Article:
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Epidemiology of Venous Thromboembolism

This study has been completed.
Information provided by (Responsible Party):
Robert James Glynn, PhD, Brigham and Women's Hospital Identifier:
First received: July 8, 2002
Last updated: August 5, 2015
Last verified: August 2015
To evaluate potentially modifiable lifestyle predictors of venous thromboembolism and their joint associations with biochemical and genetic determinants.

Cardiovascular Diseases Thromboembolism Peripheral Vascular Diseases

Study Type: Observational

Further study details as provided by Robert James Glynn, PhD, Brigham and Women's Hospital:

Study Start Date: July 2002
Study Completion Date: June 2006
Primary Completion Date: June 2006 (Final data collection date for primary outcome measure)
Physicians' Health Study I
Physicians' Health Study II
Women's Health Study
Women's Antioxidant Cardiovascular Health Study

Detailed Description:


Venous thromboembolism is a common condition with considerable morbidity and mortality. The disorder has diverse causes including trauma, stasis, drugs, cancer, and genetic factors that contribute to enhanced clotting and coagulation. The study uses existing large-scale population studies to unravel factors responsible for and contributing to venous thromboembolism.


The study design is a prospective cohort study of 77,118 persons based on pooling information from four large randomized trials of US health professionals that have collected detailed risk factor information and have used common strategies to prospectively identify and validate cases of venous thromboembolism (VTE). These trials are: Physicians' Health Studies I & II including 29,071 US male physicians, of whom 22,071 have been followed since the initiation of the first trial in 1982; the Women's Health Study including 39,876 female health professionals who will have an average of 10 years of follow-up; and the Women's Antioxidant Cardiovascular Study including 8,171 female health professionals with prevalent cardiovascular disease or at high risk of cardiovascular disease who will have an average of 8 years of follow-up. Archived blood samples were collected from approximately 75 percent of participants at baseline and will be used to assess biochemical and genetic markers of risk including factor V Leiden, the G20210A mutation in the prothrombin gene, hyperhomocysteinemia, and anticardiolipin antibodies. The study will assess the joint association with risk of these markers and potentially modifiable factors including body mass index, hormone replacement therapy, physical activity, and aspirin use. The study population will include over 1,000 incident cases of VTE, including 750 with blood samples.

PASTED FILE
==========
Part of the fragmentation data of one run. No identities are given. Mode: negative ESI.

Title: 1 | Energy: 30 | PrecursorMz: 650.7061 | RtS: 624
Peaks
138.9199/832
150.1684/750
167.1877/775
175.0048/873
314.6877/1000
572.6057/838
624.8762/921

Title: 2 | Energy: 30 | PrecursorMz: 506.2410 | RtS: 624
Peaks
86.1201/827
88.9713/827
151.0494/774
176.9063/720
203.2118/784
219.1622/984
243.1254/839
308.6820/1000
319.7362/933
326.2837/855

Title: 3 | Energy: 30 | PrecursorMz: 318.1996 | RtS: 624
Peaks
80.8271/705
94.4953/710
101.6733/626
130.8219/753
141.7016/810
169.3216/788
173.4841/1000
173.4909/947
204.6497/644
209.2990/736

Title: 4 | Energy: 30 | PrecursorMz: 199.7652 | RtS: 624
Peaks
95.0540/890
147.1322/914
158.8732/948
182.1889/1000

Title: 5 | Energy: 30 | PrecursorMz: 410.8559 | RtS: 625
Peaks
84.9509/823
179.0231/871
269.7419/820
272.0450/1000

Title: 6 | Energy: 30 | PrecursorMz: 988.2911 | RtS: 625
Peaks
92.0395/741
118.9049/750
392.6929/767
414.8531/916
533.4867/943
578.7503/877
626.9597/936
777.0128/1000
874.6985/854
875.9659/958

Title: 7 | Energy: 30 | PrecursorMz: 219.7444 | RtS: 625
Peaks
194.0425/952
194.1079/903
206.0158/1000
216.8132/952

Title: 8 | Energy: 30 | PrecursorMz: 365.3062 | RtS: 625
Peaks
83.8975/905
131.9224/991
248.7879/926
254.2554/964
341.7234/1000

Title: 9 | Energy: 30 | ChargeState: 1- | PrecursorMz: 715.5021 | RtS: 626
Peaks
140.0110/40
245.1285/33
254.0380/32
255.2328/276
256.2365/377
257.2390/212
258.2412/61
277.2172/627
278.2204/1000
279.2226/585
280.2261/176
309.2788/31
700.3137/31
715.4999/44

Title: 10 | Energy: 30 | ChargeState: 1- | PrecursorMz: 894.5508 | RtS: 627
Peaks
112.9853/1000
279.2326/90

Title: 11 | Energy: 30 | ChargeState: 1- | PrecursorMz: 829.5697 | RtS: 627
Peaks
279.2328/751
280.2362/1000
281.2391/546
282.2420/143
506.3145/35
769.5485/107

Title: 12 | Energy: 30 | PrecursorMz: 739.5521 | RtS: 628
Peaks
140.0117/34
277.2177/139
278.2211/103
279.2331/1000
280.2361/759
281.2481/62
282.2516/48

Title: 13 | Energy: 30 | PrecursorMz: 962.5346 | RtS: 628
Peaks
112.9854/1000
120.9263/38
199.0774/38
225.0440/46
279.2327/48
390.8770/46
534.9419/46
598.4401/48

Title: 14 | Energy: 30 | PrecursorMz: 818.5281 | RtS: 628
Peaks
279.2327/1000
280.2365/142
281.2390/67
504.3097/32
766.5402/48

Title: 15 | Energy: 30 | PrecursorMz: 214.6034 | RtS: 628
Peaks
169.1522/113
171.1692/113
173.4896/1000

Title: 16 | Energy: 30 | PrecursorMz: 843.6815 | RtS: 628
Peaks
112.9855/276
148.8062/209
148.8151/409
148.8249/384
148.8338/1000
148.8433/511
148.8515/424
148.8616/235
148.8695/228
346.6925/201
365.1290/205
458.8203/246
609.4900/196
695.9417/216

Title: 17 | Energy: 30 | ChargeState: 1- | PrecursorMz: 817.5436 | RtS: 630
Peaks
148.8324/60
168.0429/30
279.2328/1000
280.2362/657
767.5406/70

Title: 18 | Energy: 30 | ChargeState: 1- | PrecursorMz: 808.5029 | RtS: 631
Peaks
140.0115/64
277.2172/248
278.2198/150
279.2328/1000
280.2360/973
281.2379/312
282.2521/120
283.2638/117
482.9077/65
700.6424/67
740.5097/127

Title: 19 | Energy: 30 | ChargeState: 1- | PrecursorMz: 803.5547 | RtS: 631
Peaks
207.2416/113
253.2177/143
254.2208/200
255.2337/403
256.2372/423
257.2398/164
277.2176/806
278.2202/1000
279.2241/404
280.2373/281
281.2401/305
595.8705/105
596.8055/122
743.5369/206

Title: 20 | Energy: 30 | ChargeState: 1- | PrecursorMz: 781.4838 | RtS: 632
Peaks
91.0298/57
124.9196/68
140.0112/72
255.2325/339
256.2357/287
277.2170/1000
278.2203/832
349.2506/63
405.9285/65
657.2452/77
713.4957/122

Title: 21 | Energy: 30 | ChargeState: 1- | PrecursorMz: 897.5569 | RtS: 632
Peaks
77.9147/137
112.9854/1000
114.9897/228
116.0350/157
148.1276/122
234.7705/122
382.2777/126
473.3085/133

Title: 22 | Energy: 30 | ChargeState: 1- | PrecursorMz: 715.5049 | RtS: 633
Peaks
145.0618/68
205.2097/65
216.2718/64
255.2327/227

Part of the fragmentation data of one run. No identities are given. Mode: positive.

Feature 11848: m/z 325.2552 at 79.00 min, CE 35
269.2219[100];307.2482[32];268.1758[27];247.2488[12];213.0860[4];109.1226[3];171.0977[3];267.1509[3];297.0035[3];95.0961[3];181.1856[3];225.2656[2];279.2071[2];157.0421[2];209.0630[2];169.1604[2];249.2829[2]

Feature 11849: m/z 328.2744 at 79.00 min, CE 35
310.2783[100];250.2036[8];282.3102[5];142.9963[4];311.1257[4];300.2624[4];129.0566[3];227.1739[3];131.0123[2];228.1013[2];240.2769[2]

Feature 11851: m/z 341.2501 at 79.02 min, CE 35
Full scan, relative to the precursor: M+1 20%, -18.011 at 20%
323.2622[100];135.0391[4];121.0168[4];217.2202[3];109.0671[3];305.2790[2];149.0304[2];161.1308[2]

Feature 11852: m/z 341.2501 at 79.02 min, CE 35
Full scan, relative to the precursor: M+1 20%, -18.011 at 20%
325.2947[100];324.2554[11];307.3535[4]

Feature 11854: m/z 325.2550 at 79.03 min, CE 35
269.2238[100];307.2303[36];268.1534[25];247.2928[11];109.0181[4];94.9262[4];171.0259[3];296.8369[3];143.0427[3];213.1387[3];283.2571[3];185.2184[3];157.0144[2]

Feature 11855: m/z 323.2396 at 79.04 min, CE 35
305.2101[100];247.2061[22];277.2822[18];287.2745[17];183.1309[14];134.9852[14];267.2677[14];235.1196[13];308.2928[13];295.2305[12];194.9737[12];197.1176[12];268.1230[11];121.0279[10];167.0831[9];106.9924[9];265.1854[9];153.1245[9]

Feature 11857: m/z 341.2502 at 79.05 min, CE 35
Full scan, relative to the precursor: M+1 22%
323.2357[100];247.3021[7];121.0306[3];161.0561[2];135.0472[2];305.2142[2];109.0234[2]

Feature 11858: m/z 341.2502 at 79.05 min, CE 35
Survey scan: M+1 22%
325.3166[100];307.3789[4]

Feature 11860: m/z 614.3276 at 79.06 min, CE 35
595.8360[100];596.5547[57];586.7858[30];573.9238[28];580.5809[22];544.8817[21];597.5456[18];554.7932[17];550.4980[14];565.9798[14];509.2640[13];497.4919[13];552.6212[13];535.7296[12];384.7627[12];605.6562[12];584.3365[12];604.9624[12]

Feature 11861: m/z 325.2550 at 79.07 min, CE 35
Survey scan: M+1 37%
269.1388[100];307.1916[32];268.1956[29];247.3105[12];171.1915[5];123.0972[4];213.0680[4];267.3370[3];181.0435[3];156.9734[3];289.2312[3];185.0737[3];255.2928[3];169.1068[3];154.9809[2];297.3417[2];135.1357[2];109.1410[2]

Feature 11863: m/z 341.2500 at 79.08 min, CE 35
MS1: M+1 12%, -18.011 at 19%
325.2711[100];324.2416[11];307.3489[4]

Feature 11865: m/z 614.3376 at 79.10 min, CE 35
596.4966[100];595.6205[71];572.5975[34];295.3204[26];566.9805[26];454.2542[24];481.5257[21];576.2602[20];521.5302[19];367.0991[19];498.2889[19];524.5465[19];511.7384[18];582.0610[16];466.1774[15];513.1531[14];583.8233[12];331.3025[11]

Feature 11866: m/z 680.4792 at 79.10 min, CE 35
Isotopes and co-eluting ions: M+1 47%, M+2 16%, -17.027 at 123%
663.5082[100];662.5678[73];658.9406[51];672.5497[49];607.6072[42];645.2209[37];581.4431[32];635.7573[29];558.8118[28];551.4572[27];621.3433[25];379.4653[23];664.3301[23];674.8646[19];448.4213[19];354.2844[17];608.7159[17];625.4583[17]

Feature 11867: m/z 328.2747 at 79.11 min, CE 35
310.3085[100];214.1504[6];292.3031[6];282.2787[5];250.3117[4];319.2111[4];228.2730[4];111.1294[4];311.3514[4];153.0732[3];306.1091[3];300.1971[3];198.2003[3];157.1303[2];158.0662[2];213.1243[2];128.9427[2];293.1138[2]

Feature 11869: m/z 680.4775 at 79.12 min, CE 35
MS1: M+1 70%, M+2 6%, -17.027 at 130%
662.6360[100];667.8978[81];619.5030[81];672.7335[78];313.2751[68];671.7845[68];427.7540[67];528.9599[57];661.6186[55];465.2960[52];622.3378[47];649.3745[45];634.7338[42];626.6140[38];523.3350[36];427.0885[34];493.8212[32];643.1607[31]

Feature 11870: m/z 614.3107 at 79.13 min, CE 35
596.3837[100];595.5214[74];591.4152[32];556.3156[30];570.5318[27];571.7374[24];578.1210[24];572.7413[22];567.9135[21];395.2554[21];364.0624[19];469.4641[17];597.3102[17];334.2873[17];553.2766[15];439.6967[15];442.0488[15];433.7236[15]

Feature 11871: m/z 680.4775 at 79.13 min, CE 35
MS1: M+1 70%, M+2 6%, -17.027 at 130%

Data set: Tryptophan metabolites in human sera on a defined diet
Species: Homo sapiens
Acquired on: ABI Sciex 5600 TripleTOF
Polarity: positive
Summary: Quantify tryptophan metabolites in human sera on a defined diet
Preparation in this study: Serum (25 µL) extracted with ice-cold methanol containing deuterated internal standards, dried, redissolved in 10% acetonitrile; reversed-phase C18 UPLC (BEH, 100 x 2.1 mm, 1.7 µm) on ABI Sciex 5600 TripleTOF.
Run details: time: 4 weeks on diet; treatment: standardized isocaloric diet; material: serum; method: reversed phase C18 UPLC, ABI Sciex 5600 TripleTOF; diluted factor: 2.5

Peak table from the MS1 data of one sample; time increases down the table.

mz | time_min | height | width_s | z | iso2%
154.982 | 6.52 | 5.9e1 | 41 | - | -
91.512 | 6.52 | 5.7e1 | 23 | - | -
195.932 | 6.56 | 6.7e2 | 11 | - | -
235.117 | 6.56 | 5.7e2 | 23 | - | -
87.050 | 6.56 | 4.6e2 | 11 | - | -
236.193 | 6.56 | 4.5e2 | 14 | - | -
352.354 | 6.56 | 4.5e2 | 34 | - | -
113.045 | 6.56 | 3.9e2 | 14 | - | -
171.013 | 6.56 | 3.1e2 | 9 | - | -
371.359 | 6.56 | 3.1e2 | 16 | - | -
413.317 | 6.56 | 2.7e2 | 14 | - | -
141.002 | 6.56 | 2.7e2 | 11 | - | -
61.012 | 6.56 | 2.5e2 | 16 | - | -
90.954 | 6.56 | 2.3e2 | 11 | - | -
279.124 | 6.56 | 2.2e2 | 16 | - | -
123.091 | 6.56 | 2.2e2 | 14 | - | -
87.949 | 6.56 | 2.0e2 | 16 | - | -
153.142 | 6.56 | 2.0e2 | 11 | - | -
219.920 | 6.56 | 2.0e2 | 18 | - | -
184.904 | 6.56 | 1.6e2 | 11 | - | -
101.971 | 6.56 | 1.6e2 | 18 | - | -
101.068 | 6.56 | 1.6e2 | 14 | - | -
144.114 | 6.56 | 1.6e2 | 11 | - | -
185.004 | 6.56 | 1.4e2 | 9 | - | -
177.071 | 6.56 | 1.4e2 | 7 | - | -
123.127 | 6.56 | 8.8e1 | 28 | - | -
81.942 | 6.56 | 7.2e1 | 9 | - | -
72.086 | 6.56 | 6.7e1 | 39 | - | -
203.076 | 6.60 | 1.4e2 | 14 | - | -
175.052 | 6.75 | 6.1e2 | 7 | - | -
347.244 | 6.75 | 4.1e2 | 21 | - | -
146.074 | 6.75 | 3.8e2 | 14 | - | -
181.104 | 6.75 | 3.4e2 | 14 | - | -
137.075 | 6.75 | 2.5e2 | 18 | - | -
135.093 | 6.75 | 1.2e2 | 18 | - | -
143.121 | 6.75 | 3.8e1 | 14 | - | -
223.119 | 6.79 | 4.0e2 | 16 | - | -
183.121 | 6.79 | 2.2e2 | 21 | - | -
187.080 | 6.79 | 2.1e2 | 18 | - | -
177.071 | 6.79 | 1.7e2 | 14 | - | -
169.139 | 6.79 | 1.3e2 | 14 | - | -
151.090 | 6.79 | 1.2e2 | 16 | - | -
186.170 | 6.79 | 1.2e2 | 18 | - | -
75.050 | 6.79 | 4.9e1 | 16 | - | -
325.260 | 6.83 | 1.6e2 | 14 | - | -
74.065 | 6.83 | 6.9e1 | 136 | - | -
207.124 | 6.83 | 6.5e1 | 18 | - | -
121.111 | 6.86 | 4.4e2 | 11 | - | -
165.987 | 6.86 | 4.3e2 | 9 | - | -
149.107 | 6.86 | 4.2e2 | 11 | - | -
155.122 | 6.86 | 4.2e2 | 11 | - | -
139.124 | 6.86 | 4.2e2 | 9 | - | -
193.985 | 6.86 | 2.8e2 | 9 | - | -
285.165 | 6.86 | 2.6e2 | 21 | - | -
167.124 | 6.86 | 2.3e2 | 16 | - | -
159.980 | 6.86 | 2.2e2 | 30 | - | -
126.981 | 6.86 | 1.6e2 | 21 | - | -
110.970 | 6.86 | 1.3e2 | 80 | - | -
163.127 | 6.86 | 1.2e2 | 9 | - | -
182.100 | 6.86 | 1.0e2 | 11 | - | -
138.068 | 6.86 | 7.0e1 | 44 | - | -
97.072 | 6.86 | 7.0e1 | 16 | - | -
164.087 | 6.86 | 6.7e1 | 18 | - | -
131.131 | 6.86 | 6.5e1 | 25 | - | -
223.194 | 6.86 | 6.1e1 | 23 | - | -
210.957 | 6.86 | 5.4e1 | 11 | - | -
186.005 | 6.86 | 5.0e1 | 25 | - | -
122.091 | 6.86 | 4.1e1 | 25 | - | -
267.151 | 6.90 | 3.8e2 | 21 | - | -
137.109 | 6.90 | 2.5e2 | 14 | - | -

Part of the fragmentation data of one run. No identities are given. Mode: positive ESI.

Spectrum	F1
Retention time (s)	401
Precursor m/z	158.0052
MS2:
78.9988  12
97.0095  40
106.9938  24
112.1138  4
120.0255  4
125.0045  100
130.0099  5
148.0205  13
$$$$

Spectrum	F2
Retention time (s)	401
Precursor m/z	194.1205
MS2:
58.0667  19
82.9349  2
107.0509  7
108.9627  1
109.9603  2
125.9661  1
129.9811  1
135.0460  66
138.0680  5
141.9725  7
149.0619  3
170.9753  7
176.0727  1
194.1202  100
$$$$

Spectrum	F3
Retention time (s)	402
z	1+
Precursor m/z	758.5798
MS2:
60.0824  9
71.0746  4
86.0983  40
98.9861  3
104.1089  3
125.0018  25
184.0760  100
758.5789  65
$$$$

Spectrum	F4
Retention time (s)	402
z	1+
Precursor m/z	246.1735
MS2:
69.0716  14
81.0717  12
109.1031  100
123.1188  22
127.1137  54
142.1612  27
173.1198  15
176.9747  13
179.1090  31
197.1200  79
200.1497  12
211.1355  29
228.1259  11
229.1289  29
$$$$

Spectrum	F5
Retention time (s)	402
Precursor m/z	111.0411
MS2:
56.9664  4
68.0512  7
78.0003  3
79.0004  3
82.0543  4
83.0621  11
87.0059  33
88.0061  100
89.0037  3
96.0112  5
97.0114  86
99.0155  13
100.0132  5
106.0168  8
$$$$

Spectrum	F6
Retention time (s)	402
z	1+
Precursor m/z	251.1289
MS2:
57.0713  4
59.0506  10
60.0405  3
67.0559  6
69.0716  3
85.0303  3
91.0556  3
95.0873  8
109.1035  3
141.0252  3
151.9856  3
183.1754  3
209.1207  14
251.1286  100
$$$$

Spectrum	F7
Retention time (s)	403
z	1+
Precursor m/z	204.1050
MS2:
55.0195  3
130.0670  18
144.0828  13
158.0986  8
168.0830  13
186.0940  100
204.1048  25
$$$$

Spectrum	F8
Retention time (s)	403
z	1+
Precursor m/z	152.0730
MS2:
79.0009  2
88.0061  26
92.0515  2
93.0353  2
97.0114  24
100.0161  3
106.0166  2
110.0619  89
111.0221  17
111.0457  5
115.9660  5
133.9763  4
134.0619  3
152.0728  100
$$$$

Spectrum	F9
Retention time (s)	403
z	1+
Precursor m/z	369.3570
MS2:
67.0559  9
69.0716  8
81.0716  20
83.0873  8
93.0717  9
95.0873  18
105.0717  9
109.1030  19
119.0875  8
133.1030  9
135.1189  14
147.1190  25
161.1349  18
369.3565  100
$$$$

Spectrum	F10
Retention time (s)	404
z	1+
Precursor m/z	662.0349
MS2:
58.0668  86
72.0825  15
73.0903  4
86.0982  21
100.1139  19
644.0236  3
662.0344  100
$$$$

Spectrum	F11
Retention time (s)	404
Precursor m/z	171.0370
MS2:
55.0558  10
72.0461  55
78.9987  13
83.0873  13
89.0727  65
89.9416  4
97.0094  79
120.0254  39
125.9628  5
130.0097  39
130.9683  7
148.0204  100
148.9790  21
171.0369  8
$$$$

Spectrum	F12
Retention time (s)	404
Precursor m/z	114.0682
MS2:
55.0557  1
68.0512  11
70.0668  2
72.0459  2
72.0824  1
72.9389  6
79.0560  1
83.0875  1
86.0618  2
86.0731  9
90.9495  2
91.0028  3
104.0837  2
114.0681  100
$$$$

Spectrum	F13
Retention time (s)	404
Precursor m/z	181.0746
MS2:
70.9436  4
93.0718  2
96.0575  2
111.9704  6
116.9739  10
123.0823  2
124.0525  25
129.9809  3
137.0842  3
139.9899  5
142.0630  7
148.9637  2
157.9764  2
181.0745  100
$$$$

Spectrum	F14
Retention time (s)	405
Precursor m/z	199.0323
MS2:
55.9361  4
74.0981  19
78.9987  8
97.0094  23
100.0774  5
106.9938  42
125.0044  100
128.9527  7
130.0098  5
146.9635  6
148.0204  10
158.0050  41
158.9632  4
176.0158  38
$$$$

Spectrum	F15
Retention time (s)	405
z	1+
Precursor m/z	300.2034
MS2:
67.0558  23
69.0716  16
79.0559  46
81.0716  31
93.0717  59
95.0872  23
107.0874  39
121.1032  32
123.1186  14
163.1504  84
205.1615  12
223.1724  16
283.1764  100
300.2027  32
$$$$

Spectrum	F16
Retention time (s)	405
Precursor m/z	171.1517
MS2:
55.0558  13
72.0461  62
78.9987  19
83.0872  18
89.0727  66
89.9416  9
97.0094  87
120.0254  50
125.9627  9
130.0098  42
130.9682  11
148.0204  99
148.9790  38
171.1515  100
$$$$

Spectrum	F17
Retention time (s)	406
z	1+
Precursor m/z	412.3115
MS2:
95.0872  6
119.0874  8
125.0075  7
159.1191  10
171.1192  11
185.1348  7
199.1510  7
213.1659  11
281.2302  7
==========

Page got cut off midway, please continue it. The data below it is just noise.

Ages Eligible for Study:   Child, Adult, Senior
Sexes Eligible for Study:   All
Accepts Healthy Volunteers:   No
No human subjects are involved. Collected data are used.
  Contacts and Locations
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Please refer to this study by its identifier: NCT00041457

Sponsors and Collaborators
Brigham and Women's Hospital
OverallOfficial: Robert Glynn Brigham and Women's Hospital
  More Information

Responsible Party: Robert James Glynn, PhD, Biostatistician; Professor of Medicine, Brigham and Women's Hospital Identifier: NCT00041457     History of Changes
Other Study ID Numbers: 1183
Study First Received: July 8, 2002
Last Updated: August 5, 2015

Additional relevant MeSH terms:
Cardiovascular Diseases
Venous Thromboembolism
Vascular Diseases
Peripheral Vascular Diseases
Peripheral Arterial Disease
Embolism and Thrombosis
Arterial Occlusive Diseases processed this record on September 21, 2017